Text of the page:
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Education board signs off on ‘Hope’ scholarships rule

The Florida Board of Education on Wednesday unanimously approved a rule to help move forward with a controversial new program that will let bullied students transfer to private schools.

With some 2.8 million students returning to their classrooms next month, “Hope” scholarships will allow students who are victims of bullying or other violence to receive public funding to move to private schools or other public schools.

The program, a priority of House Speaker Richard Corcoran, a Land O’ Lakes Republican, was approved this year by lawmakers and Gov. Rick Scott. Under it, once an incident is reported to a school principal, the school district must notify the student’s parents about the scholarship opportunity within 15 days or upon the completion of an investigation, whichever occurs first.

The rule approved by the state board includes a “notification form” that will be sent to parents if a student is involved in an incident that could qualify for the scholarship. The form specifically cites 10 types of incidents including bullying, harassment, hazing, threat or intimidation, physical attacks and fighting. Potentially more-violent incidents include battery, kidnapping, robbery and sexual offenses.

Tom Grady, a member of the state board, asked what provisions are in place to prevent fraud or abuse in the new voucher-like scholarship program.

“What prevents someone who would just like to have a scholarship to attend another school from simply claiming they are the victim of the incident that would give rise to the scholarship?” Grady asked.

Adam Miller, director of the Department of Education’s Office of Independent Education and Parental Choice, said in addition to the specific eligibility categories cited in the new law, there is an additional “evaluation process” for schools that have a higher number of transfers.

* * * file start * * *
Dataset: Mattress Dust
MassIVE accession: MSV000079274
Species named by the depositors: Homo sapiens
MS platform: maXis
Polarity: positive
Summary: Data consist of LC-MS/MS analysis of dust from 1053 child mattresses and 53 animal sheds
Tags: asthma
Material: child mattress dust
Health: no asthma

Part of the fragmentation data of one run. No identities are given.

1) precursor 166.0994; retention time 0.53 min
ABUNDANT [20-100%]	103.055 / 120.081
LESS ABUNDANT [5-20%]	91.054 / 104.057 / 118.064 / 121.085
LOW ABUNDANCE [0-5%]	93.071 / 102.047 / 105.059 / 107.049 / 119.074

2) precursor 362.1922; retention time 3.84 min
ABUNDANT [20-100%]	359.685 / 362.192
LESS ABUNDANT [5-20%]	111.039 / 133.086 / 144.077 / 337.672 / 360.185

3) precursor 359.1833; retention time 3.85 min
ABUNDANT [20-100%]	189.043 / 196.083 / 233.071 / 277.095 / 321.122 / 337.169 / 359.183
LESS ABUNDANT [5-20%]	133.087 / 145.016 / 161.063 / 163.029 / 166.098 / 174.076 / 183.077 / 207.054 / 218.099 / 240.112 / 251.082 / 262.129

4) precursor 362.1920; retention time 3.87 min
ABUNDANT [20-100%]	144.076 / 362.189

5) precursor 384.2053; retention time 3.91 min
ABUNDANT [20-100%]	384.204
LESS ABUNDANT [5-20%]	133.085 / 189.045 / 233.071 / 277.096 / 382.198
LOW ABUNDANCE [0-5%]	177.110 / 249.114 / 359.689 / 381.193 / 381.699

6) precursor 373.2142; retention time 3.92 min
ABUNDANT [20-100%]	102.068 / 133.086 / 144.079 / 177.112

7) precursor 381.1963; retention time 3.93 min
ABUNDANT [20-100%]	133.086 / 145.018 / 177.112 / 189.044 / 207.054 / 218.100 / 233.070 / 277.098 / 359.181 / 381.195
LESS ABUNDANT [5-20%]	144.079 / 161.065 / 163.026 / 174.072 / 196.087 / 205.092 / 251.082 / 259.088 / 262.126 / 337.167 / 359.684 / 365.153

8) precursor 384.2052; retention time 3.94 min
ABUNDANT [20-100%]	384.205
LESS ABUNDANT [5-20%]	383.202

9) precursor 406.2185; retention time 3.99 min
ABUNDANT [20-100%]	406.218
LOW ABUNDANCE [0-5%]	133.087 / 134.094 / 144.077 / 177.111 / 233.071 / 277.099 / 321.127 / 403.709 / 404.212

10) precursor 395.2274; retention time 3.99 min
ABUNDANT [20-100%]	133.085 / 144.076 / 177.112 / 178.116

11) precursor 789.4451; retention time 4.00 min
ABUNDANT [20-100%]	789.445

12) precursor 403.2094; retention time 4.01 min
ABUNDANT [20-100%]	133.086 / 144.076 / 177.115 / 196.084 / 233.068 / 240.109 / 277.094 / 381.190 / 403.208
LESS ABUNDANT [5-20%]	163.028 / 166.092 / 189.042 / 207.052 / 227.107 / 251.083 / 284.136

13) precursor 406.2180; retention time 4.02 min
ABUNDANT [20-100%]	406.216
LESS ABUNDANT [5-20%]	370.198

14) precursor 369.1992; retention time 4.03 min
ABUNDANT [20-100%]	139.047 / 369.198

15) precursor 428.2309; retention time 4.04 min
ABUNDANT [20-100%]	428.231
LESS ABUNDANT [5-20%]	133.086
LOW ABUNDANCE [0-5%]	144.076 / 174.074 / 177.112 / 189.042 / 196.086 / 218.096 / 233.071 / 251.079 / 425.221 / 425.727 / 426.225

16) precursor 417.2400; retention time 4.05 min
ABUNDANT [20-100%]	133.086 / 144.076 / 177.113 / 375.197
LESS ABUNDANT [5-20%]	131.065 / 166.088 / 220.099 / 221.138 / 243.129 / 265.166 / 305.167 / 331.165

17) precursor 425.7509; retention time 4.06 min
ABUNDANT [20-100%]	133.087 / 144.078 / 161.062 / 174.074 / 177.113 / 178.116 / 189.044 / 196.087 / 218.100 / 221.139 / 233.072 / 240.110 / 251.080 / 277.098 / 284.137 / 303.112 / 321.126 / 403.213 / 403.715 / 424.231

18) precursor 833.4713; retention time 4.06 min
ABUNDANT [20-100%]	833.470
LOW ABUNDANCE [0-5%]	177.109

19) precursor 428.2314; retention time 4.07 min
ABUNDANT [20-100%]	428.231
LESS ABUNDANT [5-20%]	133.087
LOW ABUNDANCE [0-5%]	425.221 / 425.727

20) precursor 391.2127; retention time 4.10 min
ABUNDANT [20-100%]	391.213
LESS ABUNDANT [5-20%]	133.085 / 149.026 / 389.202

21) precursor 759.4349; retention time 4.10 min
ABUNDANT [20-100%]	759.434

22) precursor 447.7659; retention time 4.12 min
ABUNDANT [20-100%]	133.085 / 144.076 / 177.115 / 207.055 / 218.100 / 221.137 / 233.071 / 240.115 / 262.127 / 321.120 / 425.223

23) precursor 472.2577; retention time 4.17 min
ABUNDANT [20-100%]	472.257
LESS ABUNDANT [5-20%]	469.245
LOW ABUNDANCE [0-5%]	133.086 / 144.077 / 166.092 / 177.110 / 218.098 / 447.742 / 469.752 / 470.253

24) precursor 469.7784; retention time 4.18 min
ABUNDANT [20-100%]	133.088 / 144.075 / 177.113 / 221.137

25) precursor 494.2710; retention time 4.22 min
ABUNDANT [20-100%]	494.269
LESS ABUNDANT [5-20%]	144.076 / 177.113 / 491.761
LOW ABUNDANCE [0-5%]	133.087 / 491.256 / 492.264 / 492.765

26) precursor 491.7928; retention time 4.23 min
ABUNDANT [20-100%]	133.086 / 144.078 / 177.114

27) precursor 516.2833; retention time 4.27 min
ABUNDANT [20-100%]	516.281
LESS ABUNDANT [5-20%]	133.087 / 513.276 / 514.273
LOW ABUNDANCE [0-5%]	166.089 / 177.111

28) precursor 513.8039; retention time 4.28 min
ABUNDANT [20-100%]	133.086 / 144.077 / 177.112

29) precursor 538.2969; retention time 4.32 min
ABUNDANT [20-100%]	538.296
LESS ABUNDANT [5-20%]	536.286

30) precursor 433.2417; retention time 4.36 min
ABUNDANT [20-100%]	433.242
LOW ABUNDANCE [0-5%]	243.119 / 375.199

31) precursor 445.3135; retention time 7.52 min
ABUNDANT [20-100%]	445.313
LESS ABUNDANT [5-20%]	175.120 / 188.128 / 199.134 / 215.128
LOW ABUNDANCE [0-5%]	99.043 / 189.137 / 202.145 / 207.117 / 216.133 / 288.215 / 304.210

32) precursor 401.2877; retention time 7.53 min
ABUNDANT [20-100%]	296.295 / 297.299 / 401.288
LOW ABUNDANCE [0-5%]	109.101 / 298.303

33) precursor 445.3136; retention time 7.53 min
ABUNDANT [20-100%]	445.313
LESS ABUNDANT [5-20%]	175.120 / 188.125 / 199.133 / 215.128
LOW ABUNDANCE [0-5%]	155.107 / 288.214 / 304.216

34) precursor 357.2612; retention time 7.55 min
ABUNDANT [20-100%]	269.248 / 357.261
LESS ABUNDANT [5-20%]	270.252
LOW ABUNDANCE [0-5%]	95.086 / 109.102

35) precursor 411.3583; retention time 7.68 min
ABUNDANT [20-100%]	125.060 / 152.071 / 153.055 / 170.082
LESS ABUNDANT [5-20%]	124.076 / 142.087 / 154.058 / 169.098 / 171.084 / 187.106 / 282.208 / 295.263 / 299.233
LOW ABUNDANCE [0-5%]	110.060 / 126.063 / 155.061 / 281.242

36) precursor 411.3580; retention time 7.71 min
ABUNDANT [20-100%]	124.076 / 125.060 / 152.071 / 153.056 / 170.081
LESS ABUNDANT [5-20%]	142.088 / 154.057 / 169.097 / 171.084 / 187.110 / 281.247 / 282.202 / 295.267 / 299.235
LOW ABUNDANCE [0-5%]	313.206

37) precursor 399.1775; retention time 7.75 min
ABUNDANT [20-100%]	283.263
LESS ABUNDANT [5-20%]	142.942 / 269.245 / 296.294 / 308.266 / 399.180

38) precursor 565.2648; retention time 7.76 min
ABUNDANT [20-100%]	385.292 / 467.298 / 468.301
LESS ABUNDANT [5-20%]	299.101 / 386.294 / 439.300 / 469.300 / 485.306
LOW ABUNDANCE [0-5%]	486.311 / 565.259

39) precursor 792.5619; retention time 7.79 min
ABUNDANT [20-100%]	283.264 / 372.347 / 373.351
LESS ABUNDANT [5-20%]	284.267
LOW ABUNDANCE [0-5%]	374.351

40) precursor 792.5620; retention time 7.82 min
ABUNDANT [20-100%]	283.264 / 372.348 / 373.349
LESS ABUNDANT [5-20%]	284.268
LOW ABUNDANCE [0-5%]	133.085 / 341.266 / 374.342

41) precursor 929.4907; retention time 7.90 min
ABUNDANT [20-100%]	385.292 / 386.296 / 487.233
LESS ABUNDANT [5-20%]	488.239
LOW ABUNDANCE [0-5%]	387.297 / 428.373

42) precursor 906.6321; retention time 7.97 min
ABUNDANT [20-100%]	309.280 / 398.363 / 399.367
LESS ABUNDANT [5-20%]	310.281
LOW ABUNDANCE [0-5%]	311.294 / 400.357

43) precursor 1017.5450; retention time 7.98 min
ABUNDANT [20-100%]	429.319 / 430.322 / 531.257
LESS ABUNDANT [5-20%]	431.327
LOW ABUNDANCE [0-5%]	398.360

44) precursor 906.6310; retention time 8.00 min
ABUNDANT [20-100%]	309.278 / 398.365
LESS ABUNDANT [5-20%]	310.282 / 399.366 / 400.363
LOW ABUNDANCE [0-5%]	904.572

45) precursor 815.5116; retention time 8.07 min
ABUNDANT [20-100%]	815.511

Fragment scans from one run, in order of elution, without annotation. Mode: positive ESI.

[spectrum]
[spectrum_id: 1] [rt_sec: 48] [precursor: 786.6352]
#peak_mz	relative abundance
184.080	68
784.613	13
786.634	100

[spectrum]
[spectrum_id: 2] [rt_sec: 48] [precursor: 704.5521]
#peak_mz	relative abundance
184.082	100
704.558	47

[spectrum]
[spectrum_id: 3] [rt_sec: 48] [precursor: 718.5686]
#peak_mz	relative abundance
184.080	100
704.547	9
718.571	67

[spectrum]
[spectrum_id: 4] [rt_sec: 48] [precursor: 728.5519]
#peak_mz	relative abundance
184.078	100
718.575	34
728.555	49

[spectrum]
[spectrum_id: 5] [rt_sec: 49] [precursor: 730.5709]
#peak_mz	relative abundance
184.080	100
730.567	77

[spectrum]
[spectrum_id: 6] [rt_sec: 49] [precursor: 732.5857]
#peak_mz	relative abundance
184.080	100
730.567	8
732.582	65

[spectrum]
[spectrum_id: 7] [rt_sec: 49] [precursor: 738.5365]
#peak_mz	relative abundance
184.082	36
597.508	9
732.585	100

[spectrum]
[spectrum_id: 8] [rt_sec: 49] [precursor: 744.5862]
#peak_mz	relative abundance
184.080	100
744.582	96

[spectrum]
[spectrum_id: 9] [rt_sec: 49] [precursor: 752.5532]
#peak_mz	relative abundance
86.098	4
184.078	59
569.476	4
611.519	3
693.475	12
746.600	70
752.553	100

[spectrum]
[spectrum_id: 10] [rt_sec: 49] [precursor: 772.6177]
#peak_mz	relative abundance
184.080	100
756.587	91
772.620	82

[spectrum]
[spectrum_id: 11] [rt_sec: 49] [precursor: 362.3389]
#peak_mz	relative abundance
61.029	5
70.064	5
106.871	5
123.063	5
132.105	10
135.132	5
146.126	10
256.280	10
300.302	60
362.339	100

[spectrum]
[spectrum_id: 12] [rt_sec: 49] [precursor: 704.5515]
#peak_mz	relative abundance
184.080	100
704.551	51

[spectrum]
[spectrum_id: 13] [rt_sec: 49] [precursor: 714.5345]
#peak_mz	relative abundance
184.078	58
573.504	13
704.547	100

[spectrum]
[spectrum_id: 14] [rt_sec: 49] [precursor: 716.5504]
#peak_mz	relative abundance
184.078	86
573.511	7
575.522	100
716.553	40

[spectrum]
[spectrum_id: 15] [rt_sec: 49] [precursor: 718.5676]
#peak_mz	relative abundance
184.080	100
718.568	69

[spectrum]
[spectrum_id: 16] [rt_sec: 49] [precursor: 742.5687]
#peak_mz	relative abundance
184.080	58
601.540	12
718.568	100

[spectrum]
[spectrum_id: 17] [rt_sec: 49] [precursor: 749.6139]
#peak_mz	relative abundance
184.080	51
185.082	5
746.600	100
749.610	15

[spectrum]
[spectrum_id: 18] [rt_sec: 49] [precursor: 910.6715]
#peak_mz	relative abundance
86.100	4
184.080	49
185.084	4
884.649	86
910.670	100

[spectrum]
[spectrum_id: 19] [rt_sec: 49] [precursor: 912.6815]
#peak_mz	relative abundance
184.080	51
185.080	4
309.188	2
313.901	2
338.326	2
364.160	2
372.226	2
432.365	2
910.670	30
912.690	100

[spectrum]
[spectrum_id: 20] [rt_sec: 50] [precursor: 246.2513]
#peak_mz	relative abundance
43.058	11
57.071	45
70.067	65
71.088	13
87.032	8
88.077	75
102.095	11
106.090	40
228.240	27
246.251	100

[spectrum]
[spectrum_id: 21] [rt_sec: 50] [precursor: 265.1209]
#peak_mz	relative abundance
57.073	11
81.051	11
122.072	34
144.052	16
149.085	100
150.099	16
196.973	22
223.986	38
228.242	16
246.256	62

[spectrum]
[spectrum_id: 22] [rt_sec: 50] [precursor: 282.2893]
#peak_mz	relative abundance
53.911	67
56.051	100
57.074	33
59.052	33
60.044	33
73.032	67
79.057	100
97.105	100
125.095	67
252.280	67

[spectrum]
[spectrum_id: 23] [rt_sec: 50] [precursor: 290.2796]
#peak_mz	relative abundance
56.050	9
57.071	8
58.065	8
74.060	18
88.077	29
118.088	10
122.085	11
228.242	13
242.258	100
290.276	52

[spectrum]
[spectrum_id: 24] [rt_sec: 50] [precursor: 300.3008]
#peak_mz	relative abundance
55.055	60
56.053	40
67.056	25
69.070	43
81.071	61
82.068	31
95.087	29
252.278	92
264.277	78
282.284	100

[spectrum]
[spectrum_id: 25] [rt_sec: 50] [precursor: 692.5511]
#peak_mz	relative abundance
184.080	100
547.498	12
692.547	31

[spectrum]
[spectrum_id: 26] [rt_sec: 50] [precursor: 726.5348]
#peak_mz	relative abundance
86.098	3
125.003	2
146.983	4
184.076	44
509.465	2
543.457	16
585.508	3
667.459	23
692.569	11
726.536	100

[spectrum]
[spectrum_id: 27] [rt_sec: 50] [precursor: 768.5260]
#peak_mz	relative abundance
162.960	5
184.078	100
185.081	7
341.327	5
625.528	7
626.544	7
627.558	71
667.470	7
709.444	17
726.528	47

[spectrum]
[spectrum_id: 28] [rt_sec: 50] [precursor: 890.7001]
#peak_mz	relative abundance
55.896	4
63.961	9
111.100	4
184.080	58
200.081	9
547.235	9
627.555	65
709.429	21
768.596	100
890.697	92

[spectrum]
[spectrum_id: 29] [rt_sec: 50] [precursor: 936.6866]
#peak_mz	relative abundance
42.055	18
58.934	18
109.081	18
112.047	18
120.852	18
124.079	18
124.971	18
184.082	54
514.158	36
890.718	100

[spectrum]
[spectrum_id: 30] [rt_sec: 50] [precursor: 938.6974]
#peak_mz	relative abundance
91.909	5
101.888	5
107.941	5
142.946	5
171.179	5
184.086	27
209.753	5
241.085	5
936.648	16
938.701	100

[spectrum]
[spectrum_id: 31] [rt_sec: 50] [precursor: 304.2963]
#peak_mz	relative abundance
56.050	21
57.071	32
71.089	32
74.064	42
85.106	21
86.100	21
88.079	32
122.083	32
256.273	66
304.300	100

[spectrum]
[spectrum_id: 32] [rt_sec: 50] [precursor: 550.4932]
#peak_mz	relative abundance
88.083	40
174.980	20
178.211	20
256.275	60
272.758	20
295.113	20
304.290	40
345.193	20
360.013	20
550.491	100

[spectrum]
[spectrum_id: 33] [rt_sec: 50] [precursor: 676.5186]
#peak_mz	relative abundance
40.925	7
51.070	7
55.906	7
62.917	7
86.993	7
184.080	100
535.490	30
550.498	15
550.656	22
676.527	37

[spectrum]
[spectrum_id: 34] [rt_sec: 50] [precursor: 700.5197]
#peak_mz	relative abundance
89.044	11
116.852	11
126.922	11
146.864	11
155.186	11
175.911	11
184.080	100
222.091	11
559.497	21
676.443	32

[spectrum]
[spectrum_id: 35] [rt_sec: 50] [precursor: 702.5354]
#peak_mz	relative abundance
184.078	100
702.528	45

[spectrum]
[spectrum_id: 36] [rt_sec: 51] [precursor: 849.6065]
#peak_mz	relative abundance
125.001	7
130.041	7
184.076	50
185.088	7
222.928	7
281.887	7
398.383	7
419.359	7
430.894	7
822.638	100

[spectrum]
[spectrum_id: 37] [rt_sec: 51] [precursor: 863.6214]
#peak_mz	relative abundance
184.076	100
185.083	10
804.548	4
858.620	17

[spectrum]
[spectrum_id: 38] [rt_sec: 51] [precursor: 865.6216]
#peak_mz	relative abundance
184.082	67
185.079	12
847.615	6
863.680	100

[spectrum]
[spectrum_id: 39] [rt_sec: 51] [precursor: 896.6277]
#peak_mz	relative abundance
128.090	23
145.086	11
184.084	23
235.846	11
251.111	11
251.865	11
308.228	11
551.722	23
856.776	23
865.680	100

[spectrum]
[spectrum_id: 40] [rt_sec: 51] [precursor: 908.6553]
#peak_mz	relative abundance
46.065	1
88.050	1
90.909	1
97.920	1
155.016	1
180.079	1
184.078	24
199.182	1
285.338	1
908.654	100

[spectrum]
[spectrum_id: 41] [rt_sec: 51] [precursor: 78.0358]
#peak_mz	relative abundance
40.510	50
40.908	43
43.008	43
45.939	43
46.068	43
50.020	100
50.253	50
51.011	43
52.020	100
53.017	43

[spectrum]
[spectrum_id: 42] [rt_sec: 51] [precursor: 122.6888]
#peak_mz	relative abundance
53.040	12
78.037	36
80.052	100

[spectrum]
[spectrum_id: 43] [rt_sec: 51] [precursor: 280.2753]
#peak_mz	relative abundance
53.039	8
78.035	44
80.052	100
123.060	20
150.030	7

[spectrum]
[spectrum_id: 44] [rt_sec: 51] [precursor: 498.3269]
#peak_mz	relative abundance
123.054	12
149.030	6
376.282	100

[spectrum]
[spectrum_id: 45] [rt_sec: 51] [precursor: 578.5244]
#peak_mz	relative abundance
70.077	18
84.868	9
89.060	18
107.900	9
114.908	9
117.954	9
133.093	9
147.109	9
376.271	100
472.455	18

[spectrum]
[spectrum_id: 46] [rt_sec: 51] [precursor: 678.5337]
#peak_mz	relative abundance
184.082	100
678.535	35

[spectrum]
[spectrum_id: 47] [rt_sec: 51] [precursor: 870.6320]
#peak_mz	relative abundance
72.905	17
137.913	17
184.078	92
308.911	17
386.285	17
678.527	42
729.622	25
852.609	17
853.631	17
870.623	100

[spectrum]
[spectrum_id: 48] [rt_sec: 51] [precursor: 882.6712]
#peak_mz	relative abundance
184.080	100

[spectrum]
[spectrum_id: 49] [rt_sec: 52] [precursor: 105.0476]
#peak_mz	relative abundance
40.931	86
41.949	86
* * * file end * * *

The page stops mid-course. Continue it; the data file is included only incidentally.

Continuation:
If a school reports 10 or more students have used Hope scholarships to leave, it will trigger an independent evaluation of that school, Miller said.

“A third party actually goes in and evaluates the climate of school, will evaluate the investigation process that takes place at the school district. And some of that (possible abuse of the program) comes to light through that evaluation process,” Miller said.

Grady also asked how qualifying incidents are defined. Miller said the school districts will use standards already in place under the state’s “school environmental safety incident reporting system.”

For instance, bullying is defined as “systematically and chronically inflicting physical hurt or psychological distress on one or more students or employees that is severe or pervasive enough to create an intimidating, hostile, or offensive environment.”

The Hope scholarship plan drew heavy debate during this year’s legislative session, with many Democrats arguing it is more about expanding school vouchers than addressing problems with bullying.

In the 2015-2016 school year, districts reported more than 47,000 incidents that could qualify under the new scholarship program, with nearly 22,000 fighting incidents being the most common.

However, funding for the scholarships is unclear, at least in the first year, and could limit their use.

The program will rely on voluntary contributions made by Floridians when they buy new or used vehicles. Beginning Oct. 1, motorists will be able shift up to $105 from the sales taxes they would normally pay on vehicle transactions to the Hope scholarship program.

But state officials and Step Up For Students, a nonprofit agency that will administer the scholarships, do not expect to start seeing the actual contributions until late November or early December.

State analysts project 7,302 partial-year Hope scholarships being awarded in the 2018-2019 school year, with some $27 million in funding. The scholarships will be awarded on a “first-come, first-served” basis.

Once fully implemented for private-school transfers, the scholarships, which are based on the statewide per-student funding level, would be worth more than $7,112 for high-school students for a full year, $6,816 for middle-school students and $6,519 for students in kindergarten through fifth grade.

The program provides up to $750 in transportation costs for students transferring to other public schools.

Republished with permission of the News Service of Florida.

Written By

Lloyd Dunkelberger is a Tallahassee-based political reporter and columnist; he most recently served as Tallahassee bureau chief for the Sarasota Herald-Tribune.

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